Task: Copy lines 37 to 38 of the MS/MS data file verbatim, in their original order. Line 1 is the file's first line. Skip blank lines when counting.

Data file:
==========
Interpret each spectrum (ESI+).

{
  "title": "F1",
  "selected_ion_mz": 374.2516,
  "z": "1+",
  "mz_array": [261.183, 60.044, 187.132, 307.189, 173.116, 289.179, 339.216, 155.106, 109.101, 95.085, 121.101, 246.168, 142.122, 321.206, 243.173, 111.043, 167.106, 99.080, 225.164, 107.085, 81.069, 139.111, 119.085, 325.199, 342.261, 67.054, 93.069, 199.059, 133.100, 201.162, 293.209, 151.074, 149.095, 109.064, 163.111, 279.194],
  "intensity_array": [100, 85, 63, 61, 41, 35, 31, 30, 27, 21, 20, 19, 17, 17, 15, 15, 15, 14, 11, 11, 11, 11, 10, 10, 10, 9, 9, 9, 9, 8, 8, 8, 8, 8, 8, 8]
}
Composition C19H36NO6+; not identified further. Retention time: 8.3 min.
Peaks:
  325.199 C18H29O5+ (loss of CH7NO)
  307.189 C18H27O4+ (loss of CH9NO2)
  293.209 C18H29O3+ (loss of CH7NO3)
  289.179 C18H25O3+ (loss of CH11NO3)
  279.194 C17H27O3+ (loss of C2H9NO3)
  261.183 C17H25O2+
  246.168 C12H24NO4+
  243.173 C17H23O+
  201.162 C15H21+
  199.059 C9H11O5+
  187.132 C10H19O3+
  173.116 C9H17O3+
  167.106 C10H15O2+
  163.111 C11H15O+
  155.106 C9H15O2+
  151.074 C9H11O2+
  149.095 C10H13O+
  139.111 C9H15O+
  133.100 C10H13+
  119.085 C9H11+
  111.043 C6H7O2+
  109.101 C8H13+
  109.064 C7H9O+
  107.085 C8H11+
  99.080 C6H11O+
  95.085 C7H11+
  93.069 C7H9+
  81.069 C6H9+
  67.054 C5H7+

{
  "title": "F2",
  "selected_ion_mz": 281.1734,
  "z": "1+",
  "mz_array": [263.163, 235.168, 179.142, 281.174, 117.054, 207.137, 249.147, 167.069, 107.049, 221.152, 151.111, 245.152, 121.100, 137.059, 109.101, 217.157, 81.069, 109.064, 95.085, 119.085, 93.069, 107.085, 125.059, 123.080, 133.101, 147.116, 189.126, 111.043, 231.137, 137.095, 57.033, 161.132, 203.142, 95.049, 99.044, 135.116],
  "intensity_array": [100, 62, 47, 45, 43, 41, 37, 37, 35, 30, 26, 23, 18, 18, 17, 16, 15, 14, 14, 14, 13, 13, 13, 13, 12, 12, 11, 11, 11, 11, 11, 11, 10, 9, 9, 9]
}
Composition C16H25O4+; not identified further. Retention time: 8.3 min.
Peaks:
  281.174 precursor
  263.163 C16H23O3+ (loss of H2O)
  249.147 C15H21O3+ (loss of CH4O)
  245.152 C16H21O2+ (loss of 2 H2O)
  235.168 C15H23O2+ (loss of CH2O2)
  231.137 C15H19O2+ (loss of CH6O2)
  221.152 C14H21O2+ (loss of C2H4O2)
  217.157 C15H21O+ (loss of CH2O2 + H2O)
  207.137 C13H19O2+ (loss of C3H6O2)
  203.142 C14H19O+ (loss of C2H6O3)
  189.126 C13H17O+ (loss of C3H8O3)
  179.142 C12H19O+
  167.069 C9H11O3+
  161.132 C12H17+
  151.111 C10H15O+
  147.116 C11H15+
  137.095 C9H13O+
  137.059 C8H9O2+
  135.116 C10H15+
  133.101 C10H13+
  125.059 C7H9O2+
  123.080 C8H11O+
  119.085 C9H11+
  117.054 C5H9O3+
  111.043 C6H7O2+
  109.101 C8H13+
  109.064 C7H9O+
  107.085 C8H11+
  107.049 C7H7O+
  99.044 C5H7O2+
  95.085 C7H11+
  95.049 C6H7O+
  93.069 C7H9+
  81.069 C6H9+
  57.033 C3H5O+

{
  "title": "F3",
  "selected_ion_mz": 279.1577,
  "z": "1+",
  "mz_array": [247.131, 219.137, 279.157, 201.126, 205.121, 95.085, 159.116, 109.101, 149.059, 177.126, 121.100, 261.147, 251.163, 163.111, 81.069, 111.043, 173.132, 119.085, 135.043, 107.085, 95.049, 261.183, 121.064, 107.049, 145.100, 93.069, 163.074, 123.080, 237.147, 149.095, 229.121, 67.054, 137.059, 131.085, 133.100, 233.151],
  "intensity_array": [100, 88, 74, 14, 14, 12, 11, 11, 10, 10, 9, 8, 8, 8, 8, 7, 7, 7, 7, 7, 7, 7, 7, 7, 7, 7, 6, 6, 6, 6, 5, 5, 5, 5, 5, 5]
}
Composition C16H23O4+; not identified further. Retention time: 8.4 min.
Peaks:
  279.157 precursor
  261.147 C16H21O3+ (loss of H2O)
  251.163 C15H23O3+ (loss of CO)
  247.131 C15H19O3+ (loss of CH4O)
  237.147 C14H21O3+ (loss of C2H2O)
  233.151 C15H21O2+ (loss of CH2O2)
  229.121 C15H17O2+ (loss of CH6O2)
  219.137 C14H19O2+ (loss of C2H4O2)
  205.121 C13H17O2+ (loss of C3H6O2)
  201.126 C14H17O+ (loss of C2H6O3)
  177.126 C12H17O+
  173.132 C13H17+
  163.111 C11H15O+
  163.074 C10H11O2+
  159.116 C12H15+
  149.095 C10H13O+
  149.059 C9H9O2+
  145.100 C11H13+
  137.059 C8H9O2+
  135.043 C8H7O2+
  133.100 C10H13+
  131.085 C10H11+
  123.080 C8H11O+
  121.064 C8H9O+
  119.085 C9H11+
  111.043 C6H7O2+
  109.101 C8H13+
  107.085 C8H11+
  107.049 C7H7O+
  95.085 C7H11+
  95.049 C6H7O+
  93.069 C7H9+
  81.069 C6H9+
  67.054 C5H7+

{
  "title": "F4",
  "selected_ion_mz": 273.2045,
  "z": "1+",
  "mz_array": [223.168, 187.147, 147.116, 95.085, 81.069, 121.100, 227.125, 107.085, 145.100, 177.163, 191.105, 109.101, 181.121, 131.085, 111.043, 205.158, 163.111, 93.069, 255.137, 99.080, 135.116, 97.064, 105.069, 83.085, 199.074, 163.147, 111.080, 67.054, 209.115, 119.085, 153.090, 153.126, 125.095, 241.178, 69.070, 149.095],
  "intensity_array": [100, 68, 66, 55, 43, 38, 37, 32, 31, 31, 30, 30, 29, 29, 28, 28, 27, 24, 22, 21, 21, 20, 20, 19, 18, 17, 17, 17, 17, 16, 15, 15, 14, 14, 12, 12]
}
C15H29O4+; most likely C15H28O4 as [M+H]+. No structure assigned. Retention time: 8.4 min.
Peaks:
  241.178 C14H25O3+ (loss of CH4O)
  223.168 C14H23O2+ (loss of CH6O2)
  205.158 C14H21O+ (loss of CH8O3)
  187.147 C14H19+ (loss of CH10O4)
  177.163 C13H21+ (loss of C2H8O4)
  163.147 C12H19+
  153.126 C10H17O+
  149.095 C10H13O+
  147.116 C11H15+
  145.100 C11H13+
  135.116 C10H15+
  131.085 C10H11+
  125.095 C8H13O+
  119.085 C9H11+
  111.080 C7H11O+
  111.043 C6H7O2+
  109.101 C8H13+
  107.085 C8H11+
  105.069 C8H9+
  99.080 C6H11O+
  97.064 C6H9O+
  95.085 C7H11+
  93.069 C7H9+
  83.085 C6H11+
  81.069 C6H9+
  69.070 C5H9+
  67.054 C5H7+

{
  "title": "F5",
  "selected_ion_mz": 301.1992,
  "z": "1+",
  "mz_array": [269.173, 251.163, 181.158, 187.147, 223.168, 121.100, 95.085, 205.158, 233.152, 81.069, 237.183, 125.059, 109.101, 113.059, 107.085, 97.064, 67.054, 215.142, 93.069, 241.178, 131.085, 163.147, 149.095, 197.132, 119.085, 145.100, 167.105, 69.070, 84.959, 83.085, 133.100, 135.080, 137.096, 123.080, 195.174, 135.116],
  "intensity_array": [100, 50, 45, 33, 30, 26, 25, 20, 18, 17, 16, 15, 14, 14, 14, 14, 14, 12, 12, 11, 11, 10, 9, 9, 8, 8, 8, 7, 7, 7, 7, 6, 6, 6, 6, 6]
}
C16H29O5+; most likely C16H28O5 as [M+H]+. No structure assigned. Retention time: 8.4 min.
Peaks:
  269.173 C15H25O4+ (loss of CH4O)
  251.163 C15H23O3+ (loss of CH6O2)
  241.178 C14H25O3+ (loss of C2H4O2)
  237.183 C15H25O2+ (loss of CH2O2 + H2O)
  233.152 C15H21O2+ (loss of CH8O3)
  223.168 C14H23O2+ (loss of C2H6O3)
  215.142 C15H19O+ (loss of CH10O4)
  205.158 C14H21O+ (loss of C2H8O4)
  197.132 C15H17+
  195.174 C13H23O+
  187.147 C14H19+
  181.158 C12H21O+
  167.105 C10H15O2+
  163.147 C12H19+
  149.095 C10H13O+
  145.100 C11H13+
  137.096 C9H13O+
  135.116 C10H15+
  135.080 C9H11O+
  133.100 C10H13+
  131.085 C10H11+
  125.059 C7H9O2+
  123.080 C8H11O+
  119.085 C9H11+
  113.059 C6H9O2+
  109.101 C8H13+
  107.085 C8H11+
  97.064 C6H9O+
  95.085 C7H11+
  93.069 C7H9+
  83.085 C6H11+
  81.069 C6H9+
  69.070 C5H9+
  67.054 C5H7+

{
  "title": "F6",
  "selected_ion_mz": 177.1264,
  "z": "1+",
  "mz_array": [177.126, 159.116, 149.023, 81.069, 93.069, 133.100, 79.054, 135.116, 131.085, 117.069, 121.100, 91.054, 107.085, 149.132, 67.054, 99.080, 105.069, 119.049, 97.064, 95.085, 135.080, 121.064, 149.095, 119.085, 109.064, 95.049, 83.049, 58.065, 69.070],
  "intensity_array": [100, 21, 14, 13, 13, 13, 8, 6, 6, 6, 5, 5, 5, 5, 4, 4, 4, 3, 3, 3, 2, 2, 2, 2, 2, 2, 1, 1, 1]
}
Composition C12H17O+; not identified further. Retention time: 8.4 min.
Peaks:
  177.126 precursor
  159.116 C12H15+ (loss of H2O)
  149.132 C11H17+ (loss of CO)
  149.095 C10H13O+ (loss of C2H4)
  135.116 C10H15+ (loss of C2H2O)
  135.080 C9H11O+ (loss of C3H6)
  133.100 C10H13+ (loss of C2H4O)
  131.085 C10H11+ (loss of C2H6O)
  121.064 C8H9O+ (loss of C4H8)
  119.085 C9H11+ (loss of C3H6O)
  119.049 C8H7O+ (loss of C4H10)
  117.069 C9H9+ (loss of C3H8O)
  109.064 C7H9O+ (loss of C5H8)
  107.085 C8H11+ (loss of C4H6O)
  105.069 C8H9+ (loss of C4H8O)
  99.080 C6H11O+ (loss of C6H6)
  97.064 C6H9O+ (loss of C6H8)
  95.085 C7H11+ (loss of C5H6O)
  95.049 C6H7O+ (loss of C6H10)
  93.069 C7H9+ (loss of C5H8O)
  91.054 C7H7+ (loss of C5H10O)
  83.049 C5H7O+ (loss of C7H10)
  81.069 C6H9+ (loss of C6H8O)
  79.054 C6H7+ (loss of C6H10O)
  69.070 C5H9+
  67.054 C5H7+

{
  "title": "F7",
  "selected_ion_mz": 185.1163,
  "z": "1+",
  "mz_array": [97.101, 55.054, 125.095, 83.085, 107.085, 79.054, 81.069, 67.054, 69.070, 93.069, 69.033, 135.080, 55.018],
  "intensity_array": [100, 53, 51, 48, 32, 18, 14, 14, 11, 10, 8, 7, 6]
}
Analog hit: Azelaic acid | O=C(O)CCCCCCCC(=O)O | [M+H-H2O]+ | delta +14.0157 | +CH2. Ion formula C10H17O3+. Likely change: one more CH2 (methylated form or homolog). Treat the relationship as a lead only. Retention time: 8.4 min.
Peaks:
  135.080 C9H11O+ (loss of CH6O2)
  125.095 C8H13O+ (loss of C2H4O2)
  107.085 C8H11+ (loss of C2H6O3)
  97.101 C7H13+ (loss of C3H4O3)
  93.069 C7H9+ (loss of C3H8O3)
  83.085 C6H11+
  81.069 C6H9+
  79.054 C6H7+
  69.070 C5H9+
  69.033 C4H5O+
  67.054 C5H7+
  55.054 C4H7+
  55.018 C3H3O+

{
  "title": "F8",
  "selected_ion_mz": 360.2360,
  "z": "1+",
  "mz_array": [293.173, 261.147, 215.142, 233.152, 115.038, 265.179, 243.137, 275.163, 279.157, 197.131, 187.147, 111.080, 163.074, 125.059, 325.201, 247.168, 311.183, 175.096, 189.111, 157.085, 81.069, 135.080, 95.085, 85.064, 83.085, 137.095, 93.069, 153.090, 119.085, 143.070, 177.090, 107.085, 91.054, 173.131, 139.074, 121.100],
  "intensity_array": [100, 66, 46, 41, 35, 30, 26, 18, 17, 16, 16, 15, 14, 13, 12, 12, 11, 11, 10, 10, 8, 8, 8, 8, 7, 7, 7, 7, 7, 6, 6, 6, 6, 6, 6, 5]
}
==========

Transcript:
  93.069 C7H9+
  81.069 C6H9+